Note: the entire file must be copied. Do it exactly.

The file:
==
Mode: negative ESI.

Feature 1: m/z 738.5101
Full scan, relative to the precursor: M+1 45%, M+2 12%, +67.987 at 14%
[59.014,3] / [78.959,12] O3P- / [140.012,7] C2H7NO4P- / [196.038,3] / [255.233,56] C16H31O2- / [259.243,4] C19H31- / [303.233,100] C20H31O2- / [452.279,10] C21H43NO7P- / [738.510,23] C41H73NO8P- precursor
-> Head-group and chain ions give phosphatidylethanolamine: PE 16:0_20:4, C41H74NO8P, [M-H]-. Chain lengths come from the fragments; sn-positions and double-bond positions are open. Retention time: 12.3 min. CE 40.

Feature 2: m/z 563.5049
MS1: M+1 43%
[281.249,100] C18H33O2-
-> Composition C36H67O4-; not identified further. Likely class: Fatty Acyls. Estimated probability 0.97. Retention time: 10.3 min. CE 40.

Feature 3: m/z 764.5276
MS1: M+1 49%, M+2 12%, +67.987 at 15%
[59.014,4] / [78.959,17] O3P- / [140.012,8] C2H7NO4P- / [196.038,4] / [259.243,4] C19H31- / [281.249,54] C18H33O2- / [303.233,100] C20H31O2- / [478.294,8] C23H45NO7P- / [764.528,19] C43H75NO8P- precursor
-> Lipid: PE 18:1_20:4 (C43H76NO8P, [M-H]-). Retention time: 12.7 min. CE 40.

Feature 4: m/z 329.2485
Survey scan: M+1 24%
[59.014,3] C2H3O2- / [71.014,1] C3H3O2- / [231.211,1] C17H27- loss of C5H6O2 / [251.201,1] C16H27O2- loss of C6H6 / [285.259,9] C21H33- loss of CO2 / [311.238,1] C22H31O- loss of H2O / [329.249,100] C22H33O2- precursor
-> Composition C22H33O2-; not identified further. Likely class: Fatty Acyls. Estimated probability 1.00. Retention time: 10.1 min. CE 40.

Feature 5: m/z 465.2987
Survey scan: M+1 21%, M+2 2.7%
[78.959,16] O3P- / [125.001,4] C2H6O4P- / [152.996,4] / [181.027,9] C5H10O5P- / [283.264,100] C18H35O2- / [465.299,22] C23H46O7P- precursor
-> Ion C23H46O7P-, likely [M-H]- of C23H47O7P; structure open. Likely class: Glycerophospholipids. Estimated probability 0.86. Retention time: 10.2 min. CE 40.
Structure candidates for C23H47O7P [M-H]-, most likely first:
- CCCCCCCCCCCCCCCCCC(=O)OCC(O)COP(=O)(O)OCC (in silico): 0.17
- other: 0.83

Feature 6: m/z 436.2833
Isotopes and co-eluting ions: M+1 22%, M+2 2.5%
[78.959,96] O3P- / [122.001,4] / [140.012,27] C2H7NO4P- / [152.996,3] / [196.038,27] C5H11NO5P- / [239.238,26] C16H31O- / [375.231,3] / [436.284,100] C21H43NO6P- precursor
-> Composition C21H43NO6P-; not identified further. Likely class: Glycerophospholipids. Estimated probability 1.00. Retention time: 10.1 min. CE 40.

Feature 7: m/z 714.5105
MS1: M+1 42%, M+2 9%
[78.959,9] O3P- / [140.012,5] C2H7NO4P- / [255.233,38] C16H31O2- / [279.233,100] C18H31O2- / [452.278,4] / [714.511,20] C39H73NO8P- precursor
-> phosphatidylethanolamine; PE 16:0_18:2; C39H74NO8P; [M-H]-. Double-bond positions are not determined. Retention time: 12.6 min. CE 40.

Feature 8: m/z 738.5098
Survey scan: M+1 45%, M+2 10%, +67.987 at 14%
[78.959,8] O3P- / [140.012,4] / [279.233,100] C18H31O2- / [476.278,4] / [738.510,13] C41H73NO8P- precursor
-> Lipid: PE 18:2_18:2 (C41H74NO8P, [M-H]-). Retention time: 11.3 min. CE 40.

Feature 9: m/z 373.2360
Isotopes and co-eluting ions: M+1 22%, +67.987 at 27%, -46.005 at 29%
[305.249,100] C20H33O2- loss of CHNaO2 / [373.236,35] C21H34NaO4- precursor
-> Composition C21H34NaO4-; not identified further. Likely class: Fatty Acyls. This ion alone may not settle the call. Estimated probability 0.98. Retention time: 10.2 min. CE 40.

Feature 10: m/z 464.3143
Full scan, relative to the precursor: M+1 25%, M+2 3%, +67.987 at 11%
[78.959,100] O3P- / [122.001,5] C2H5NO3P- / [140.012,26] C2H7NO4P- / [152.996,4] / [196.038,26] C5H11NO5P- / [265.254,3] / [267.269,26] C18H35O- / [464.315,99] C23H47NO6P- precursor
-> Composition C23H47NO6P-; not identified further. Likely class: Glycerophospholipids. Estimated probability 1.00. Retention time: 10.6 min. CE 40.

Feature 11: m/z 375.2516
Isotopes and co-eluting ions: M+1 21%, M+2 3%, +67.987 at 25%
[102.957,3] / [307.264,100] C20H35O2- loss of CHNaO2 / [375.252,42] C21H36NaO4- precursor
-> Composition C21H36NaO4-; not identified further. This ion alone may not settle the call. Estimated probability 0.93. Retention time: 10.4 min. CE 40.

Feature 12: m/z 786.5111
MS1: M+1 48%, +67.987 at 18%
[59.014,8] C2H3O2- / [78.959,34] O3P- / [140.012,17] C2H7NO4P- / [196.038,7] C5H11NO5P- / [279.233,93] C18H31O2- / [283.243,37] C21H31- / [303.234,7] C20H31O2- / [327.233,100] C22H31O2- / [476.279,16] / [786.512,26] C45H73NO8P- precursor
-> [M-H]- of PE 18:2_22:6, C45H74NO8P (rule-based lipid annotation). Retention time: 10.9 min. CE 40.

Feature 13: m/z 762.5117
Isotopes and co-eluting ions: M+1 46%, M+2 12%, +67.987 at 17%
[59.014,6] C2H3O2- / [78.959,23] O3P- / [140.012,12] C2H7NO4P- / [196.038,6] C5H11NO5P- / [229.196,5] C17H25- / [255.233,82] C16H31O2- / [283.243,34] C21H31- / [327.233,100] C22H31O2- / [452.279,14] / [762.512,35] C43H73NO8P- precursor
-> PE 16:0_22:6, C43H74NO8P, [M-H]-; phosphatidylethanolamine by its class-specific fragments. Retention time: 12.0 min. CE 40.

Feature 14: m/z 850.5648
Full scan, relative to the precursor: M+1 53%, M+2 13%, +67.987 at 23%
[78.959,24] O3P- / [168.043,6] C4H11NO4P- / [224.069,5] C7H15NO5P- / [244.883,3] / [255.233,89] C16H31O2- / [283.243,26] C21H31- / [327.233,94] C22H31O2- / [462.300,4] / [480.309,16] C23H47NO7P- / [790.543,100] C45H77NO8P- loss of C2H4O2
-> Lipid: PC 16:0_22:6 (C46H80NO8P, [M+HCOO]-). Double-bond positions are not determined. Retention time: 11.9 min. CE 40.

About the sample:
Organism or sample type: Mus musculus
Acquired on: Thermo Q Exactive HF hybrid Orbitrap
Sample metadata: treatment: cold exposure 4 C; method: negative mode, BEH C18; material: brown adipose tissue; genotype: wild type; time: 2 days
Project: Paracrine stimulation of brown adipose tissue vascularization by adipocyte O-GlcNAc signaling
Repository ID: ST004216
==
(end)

Mode: negative ESI.

Feature 1: m/z 738.5101
Full scan, relative to the precursor: M+1 45%, M+2 12%, +67.987 at 14%
[59.014,3] / [78.959,12] O3P- / [140.012,7] C2H7NO4P- / [196.038,3] / [255.233,56] C16H31O2- / [259.243,4] C19H31- / [303.233,100] C20H31O2- / [452.279,10] C21H43NO7P- / [738.510,23] C41H73NO8P- precursor
-> Head-group and chain ions give phosphatidylethanolamine: PE 16:0_20:4, C41H74NO8P, [M-H]-. Chain lengths come from the fragments; sn-positions and double-bond positions are open. Retention time: 12.3 min. CE 40.

Feature 2: m/z 563.5049
MS1: M+1 43%
[281.249,100] C18H33O2-
-> Composition C36H67O4-; not identified further. Likely class: Fatty Acyls. Estimated probability 0.97. Retention time: 10.3 min. CE 40.

Feature 3: m/z 764.5276
MS1: M+1 49%, M+2 12%, +67.987 at 15%
[59.014,4] / [78.959,17] O3P- / [140.012,8] C2H7NO4P- / [196.038,4] / [259.243,4] C19H31- / [281.249,54] C18H33O2- / [303.233,100] C20H31O2- / [478.294,8] C23H45NO7P- / [764.528,19] C43H75NO8P- precursor
-> Lipid: PE 18:1_20:4 (C43H76NO8P, [M-H]-). Retention time: 12.7 min. CE 40.

Feature 4: m/z 329.2485
Survey scan: M+1 24%
[59.014,3] C2H3O2- / [71.014,1] C3H3O2- / [231.211,1] C17H27- loss of C5H6O2 / [251.201,1] C16H27O2- loss of C6H6 / [285.259,9] C21H33- loss of CO2 / [311.238,1] C22H31O- loss of H2O / [329.249,100] C22H33O2- precursor
-> Composition C22H33O2-; not identified further. Likely class: Fatty Acyls. Estimated probability 1.00. Retention time: 10.1 min. CE 40.

Feature 5: m/z 465.2987
Survey scan: M+1 21%, M+2 2.7%
[78.959,16] O3P- / [125.001,4] C2H6O4P- / [152.996,4] / [181.027,9] C5H10O5P- / [283.264,100] C18H35O2- / [465.299,22] C23H46O7P- precursor
-> Ion C23H46O7P-, likely [M-H]- of C23H47O7P; structure open. Likely class: Glycerophospholipids. Estimated probability 0.86. Retention time: 10.2 min. CE 40.
Structure candidates for C23H47O7P [M-H]-, most likely first:
- CCCCCCCCCCCCCCCCCC(=O)OCC(O)COP(=O)(O)OCC (in silico): 0.17
- other: 0.83

Feature 6: m/z 436.2833
Isotopes and co-eluting ions: M+1 22%, M+2 2.5%
[78.959,96] O3P- / [122.001,4] / [140.012,27] C2H7NO4P- / [152.996,3] / [196.038,27] C5H11NO5P- / [239.238,26] C16H31O- / [375.231,3] / [436.284,100] C21H43NO6P- precursor
-> Composition C21H43NO6P-; not identified further. Likely class: Glycerophospholipids. Estimated probability 1.00. Retention time: 10.1 min. CE 40.

Feature 7: m/z 714.5105
MS1: M+1 42%, M+2 9%
[78.959,9] O3P- / [140.012,5] C2H7NO4P- / [255.233,38] C16H31O2- / [279.233,100] C18H31O2- / [452.278,4] / [714.511,20] C39H73NO8P- precursor
-> phosphatidylethanolamine; PE 16:0_18:2; C39H74NO8P; [M-H]-. Double-bond positions are not determined. Retention time: 12.6 min. CE 40.

Feature 8: m/z 738.5098
Survey scan: M+1 45%, M+2 10%, +67.987 at 14%
[78.959,8] O3P- / [140.012,4] / [279.233,100] C18H31O2- / [476.278,4] / [738.510,13] C41H73NO8P- precursor
-> Lipid: PE 18:2_18:2 (C41H74NO8P, [M-H]-). Retention time: 11.3 min. CE 40.

Feature 9: m/z 373.2360
Isotopes and co-eluting ions: M+1 22%, +67.987 at 27%, -46.005 at 29%
[305.249,100] C20H33O2- loss of CHNaO2 / [373.236,35] C21H34NaO4- precursor
-> Composition C21H34NaO4-; not identified further. Likely class: Fatty Acyls. This ion alone may not settle the call. Estimated probability 0.98. Retention time: 10.2 min. CE 40.

Feature 10: m/z 464.3143
Full scan, relative to the precursor: M+1 25%, M+2 3%, +67.987 at 11%
[78.959,100] O3P- / [122.001,5] C2H5NO3P- / [140.012,26] C2H7NO4P- / [152.996,4] / [196.038,26] C5H11NO5P- / [265.254,3] / [267.269,26] C18H35O- / [464.315,99] C23H47NO6P- precursor
-> Composition C23H47NO6P-; not identified further. Likely class: Glycerophospholipids. Estimated probability 1.00. Retention time: 10.6 min. CE 40.

Feature 11: m/z 375.2516
Isotopes and co-eluting ions: M+1 21%, M+2 3%, +67.987 at 25%
[102.957,3] / [307.264,100] C20H35O2- loss of CHNaO2 / [375.252,42] C21H36NaO4- precursor
-> Composition C21H36NaO4-; not identified further. This ion alone may not settle the call. Estimated probability 0.93. Retention time: 10.4 min. CE 40.

Feature 12: m/z 786.5111
MS1: M+1 48%, +67.987 at 18%
[59.014,8] C2H3O2- / [78.959,34] O3P- / [140.012,17] C2H7NO4P- / [196.038,7] C5H11NO5P- / [279.233,93] C18H31O2- / [283.243,37] C21H31- / [303.234,7] C20H31O2- / [327.233,100] C22H31O2- / [476.279,16] / [786.512,26] C45H73NO8P- precursor
-> [M-H]- of PE 18:2_22:6, C45H74NO8P (rule-based lipid annotation). Retention time: 10.9 min. CE 40.

Feature 13: m/z 762.5117
Isotopes and co-eluting ions: M+1 46%, M+2 12%, +67.987 at 17%
[59.014,6] C2H3O2- / [78.959,23] O3P- / [140.012,12] C2H7NO4P- / [196.038,6] C5H11NO5P- / [229.196,5] C17H25- / [255.233,82] C16H31O2- / [283.243,34] C21H31- / [327.233,100] C22H31O2- / [452.279,14] / [762.512,35] C43H73NO8P- precursor
-> PE 16:0_22:6, C43H74NO8P, [M-H]-; phosphatidylethanolamine by its class-specific fragments. Retention time: 12.0 min. CE 40.

Feature 14: m/z 850.5648
Full scan, relative to the precursor: M+1 53%, M+2 13%, +67.987 at 23%
[78.959,24] O3P- / [168.043,6] C4H11NO4P- / [224.069,5] C7H15NO5P- / [244.883,3] / [255.233,89] C16H31O2- / [283.243,26] C21H31- / [327.233,94] C22H31O2- / [462.300,4] / [480.309,16] C23H47NO7P- / [790.543,100] C45H77NO8P- loss of C2H4O2
-> Lipid: PC 16:0_22:6 (C46H80NO8P, [M+HCOO]-). Double-bond positions are not determined. Retention time: 11.9 min. CE 40.

About the sample:
Organism or sample type: Mus musculus
Acquired on: Thermo Q Exactive HF hybrid Orbitrap
Sample metadata: treatment: cold exposure 4 C; method: negative mode, BEH C18; material: brown adipose tissue; genotype: wild type; time: 2 days
Project: Paracrine stimulation of brown adipose tissue vascularization by adipocyte O-GlcNAc signaling
Repository ID: ST004216